Pregnancy and Listeria: Things “Moms to be” Need to Know

Pregnancy concerns including listeriosis

Pregnancy and Listeria: Safety for “Moms to Be”

According to the Center for Disease Control, pregnant women are 10 times more likely to get a Listeria infection than other people. With about 260 deaths per year, food poisoning from Listeria is the third leading cause of death from foodborne illnesses in the United States. Pregnant women infected with listeriosis risk passing the illness on to their unborn child.

How to Prevent the Deleterious Effects of Pregnancy and Listeria

Food poisoning lawyer
Food Safety Attorney Tony Coveny, Ph.D.

Once linked primarily to ready-to-eat meat products like deli meats and hot dogs, Listeria outbreaks have been traced back to items like” soft cheeses, celery sprouts, cantaloupe, and ice cream” (CDC)  in recent years.

Pregnant women should avoid soft cheeses made from unpasteurized milk, for according to the CDC, these products are “estimated to be 50 to 160 times more likely to cause Listeria infection than when they are made with pasteurized milk” (CDC). Even when made with pasteurized milk, queso-fresco can also become contaminated during the cheese-making process, and pregnant women should be aware of the risk.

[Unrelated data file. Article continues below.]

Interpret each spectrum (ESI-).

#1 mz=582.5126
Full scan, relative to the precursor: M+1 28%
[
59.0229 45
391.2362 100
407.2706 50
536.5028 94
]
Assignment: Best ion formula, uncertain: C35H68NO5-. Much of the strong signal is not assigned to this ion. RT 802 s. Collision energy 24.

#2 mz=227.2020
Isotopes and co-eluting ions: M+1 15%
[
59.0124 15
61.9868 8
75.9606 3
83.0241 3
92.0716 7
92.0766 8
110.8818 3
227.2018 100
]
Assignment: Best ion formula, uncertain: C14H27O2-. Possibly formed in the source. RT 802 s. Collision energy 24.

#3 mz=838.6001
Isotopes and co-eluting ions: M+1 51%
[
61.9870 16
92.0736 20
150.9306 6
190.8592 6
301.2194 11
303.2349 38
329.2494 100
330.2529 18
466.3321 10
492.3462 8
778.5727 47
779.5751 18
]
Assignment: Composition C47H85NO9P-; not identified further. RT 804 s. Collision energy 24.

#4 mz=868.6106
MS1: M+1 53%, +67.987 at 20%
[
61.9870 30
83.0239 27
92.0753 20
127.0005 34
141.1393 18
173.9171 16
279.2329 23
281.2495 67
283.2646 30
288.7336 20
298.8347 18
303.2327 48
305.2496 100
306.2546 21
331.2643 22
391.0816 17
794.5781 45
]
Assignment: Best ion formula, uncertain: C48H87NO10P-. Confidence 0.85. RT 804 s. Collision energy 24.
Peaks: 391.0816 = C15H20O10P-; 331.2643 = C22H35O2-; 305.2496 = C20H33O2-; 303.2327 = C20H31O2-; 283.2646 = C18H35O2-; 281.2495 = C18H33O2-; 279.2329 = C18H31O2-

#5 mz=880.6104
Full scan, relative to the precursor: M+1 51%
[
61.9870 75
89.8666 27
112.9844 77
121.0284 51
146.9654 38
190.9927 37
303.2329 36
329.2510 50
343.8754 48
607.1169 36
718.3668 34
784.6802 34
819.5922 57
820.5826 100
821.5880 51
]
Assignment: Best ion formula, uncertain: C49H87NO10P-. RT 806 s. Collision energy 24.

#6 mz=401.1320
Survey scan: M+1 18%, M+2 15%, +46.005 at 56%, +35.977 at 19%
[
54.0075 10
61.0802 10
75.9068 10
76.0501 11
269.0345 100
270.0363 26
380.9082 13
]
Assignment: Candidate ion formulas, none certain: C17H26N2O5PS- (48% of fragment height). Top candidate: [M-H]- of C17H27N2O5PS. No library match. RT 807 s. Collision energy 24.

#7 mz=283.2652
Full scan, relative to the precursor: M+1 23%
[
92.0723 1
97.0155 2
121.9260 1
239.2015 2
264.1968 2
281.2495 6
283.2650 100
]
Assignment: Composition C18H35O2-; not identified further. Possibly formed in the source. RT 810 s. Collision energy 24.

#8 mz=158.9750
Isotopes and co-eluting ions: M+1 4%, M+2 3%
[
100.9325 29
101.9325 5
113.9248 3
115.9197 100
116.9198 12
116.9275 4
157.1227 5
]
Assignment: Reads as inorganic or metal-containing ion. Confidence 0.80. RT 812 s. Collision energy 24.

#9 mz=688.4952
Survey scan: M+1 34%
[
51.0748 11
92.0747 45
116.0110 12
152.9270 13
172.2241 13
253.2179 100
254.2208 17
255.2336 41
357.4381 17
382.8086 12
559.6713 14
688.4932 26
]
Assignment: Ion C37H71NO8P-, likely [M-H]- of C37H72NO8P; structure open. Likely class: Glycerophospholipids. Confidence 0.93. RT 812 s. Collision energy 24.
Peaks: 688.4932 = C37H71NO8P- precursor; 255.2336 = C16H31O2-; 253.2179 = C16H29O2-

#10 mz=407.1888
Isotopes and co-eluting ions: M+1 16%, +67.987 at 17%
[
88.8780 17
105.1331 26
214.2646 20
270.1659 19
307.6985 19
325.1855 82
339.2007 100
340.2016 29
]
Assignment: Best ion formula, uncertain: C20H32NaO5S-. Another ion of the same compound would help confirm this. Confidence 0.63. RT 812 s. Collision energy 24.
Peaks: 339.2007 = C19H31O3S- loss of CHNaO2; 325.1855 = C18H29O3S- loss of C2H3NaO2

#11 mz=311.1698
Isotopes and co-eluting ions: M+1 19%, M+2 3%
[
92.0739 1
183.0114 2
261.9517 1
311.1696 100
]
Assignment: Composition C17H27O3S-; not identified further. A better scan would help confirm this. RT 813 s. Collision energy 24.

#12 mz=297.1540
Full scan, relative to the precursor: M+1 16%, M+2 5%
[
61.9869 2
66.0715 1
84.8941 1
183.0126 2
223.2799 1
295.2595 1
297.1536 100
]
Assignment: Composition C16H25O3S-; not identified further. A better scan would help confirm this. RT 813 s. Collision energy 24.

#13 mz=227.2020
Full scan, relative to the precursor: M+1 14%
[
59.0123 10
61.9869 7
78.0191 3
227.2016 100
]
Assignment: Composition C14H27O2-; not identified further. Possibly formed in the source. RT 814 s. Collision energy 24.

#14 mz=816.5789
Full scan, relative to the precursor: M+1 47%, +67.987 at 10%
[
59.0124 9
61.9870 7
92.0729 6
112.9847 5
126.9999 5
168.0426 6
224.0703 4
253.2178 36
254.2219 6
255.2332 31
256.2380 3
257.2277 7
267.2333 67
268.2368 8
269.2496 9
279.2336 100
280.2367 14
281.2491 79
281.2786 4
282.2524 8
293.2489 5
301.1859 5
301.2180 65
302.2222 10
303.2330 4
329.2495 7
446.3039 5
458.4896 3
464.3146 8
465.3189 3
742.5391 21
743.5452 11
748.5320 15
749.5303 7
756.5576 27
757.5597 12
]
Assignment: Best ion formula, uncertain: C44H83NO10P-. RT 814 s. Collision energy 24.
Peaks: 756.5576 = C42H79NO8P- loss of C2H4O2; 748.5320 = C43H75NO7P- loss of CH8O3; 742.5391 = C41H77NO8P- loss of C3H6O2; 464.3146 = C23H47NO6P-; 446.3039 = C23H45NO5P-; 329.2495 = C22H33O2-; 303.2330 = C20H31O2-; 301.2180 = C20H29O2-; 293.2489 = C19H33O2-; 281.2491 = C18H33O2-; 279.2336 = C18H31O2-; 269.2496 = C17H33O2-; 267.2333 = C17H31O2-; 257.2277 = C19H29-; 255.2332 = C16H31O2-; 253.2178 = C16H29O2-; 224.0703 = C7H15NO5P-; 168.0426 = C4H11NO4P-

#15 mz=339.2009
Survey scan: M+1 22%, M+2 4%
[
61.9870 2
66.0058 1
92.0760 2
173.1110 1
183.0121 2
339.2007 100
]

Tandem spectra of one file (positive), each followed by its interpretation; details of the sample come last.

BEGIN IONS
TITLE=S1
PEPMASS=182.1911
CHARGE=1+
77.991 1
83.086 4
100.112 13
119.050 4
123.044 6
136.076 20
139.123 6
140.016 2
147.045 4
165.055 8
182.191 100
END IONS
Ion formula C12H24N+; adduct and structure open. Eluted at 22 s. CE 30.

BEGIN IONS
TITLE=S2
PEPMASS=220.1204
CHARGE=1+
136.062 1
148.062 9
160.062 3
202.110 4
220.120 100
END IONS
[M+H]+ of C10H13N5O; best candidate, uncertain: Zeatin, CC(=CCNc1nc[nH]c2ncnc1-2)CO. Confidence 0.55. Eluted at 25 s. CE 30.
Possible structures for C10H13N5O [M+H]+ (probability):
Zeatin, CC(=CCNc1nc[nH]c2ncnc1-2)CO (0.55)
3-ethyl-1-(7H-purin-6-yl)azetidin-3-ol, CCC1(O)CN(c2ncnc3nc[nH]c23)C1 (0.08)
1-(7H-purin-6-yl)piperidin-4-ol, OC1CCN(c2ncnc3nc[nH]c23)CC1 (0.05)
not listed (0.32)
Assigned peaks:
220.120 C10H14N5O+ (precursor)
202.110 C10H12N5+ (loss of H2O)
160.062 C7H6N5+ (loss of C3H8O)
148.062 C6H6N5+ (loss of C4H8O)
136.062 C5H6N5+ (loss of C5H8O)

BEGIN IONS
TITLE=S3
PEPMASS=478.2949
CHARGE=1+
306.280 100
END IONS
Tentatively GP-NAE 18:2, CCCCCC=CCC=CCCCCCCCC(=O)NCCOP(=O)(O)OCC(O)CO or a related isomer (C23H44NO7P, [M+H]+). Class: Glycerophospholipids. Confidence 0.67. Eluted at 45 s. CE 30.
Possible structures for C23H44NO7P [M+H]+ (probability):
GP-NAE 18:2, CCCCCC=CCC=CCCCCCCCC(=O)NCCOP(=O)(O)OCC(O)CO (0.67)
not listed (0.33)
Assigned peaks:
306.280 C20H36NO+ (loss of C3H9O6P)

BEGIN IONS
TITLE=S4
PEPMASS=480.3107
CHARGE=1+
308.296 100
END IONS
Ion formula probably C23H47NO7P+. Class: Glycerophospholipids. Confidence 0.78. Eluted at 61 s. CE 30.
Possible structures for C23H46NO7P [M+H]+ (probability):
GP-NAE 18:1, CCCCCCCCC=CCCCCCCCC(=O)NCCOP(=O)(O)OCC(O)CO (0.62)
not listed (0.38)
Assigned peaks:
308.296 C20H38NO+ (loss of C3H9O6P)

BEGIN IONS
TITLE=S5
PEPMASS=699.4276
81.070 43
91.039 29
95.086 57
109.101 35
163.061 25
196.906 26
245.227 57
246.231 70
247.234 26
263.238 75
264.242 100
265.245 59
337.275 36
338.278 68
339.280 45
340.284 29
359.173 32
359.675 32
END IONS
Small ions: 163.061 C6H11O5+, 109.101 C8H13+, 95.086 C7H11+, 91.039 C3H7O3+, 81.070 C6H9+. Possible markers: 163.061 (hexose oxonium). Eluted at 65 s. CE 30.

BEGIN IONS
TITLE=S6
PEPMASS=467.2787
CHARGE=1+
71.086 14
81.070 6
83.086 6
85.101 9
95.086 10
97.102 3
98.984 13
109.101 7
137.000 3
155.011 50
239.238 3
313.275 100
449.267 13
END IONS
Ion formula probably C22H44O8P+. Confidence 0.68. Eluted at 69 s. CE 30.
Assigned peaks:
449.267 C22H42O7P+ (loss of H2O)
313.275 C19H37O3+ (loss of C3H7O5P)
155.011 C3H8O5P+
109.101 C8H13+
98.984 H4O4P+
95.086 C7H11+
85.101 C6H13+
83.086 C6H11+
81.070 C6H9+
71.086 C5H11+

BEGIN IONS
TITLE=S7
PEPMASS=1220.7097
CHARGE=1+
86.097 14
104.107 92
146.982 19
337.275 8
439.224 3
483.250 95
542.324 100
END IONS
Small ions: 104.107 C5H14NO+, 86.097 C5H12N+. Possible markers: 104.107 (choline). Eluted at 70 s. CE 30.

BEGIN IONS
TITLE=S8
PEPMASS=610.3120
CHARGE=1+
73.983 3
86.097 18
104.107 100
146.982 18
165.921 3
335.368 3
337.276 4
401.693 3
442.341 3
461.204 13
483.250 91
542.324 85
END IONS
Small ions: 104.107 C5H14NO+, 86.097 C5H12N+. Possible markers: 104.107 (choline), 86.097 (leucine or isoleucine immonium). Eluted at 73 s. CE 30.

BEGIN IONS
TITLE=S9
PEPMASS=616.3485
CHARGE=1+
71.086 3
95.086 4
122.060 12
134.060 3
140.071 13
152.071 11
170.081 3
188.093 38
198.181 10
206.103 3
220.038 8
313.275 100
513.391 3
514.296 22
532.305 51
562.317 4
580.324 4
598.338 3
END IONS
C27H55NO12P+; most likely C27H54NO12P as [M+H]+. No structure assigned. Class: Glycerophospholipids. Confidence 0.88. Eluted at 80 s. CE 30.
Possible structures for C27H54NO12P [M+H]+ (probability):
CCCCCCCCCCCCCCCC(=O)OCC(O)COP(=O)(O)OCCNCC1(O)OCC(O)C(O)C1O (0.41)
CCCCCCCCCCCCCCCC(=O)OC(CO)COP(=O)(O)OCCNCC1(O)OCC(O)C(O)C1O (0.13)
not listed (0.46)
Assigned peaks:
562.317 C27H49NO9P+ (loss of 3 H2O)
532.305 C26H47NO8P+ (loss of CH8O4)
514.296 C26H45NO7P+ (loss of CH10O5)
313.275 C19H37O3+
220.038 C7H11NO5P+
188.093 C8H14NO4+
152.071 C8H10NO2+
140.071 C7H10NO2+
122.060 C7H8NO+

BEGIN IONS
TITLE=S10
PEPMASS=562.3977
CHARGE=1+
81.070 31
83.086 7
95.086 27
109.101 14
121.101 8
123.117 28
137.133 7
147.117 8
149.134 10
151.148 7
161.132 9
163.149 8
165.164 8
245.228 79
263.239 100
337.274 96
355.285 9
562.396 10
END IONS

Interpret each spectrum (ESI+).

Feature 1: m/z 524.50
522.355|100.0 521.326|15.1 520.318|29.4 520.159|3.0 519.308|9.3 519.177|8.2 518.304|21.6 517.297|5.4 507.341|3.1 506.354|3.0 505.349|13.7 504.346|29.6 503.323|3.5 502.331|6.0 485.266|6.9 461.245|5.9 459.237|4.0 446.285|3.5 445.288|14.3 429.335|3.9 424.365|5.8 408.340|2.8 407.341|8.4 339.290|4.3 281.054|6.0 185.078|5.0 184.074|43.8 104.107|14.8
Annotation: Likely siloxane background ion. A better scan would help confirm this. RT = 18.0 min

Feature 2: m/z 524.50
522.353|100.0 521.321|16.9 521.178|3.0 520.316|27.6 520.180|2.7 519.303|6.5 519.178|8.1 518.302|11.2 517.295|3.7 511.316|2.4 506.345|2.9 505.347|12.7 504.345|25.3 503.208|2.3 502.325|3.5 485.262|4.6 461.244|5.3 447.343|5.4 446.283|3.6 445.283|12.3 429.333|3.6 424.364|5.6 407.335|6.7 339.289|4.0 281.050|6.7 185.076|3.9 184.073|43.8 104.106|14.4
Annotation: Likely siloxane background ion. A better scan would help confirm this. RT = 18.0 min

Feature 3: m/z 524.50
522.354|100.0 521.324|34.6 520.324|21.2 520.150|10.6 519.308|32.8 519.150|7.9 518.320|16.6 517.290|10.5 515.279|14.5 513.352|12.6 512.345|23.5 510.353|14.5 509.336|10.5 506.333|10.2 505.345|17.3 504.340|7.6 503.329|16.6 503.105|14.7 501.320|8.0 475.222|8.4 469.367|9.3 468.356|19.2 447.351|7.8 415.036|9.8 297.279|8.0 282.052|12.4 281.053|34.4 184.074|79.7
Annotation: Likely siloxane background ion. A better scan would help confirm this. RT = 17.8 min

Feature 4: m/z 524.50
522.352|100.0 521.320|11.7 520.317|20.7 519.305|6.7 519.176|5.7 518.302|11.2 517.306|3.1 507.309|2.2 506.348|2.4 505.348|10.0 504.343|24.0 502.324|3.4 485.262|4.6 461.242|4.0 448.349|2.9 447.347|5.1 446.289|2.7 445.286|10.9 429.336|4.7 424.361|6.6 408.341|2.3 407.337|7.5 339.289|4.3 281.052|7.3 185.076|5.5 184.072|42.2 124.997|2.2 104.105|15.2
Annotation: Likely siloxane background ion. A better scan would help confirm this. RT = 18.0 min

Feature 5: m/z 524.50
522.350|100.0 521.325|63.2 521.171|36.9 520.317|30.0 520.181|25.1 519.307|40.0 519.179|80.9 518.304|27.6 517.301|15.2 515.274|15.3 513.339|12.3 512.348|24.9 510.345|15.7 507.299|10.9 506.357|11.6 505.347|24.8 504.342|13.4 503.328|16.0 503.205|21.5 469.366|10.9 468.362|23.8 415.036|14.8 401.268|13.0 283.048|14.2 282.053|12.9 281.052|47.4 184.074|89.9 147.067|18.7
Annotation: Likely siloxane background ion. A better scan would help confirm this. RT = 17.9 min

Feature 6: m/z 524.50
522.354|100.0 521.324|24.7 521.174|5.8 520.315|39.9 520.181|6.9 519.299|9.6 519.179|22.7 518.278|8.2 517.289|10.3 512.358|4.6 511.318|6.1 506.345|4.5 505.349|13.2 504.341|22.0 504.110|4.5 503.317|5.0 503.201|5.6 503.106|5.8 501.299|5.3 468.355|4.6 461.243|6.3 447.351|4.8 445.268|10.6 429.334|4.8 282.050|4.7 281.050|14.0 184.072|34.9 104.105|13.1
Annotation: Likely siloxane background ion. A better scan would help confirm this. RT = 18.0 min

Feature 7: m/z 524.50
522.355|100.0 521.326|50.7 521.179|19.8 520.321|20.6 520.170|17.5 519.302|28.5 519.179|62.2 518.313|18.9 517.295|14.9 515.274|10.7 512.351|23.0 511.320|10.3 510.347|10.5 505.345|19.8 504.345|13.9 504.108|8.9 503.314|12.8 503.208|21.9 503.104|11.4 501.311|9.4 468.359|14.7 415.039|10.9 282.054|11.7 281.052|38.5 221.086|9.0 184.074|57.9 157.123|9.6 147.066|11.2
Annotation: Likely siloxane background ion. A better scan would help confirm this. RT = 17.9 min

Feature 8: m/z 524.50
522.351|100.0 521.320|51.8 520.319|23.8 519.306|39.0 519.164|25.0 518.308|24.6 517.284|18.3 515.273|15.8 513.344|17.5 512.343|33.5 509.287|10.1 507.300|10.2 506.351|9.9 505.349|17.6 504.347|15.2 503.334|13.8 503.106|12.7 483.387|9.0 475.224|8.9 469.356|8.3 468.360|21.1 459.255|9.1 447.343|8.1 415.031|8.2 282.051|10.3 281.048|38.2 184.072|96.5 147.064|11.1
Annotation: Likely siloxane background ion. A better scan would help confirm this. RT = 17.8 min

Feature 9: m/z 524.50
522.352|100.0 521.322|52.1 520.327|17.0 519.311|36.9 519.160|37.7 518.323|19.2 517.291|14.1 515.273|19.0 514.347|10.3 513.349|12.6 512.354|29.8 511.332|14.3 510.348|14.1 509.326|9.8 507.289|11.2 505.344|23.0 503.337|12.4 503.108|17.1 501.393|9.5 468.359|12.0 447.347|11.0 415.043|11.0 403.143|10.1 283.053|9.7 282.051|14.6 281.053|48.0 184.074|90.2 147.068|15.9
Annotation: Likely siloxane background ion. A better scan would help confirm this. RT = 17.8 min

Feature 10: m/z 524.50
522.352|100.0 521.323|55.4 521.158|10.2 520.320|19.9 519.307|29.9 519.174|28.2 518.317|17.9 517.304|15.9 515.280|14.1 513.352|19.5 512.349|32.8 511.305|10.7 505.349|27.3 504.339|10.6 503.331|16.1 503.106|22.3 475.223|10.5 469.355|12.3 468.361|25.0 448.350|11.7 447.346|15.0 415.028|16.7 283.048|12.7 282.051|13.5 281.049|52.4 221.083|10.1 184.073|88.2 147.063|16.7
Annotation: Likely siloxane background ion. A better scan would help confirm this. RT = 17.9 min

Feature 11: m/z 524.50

Pregnancy and Listeria is so consequential that the highest authorities recommend that pregnant women avoid eating raw sprouts of any kind like alfalfa and radish. Sprouts can be easily contaminated with Listeria, not to mention e. coli and salmonella.

 The outside of melons like cantaloupe and honeydew can carry harmful pathogens like Listeria. The best practice for handling melons it to eat cut the melon right away and refrigerate leftovers as soon as possible. Do not eat cut melons left out at room temperature for over 4 hours.

For more tips on avoiding potentially contaminated foods, follow this link to the CDC’s Prevention webpage:

What is Listeriosis

According to the Mayo Clinic, a Listeria infection is a foodborne bacterial illness which can be fatal to unborn infants. Symptoms in adults may be delayed up to 30 days but include fever, muscle aches, nausea, and diarrhea. If the infection spread to nervous system, one may experience convulsions and a loss of balance.

A newborn infant experiencing listeriosis may show the following subtle symptoms:

  • Little interest in feeding
  • Irritability
  • Fever
  • Vomiting

For more information about listeriosis, visit the Mayo Clinic’s webpage over Listeria infections here:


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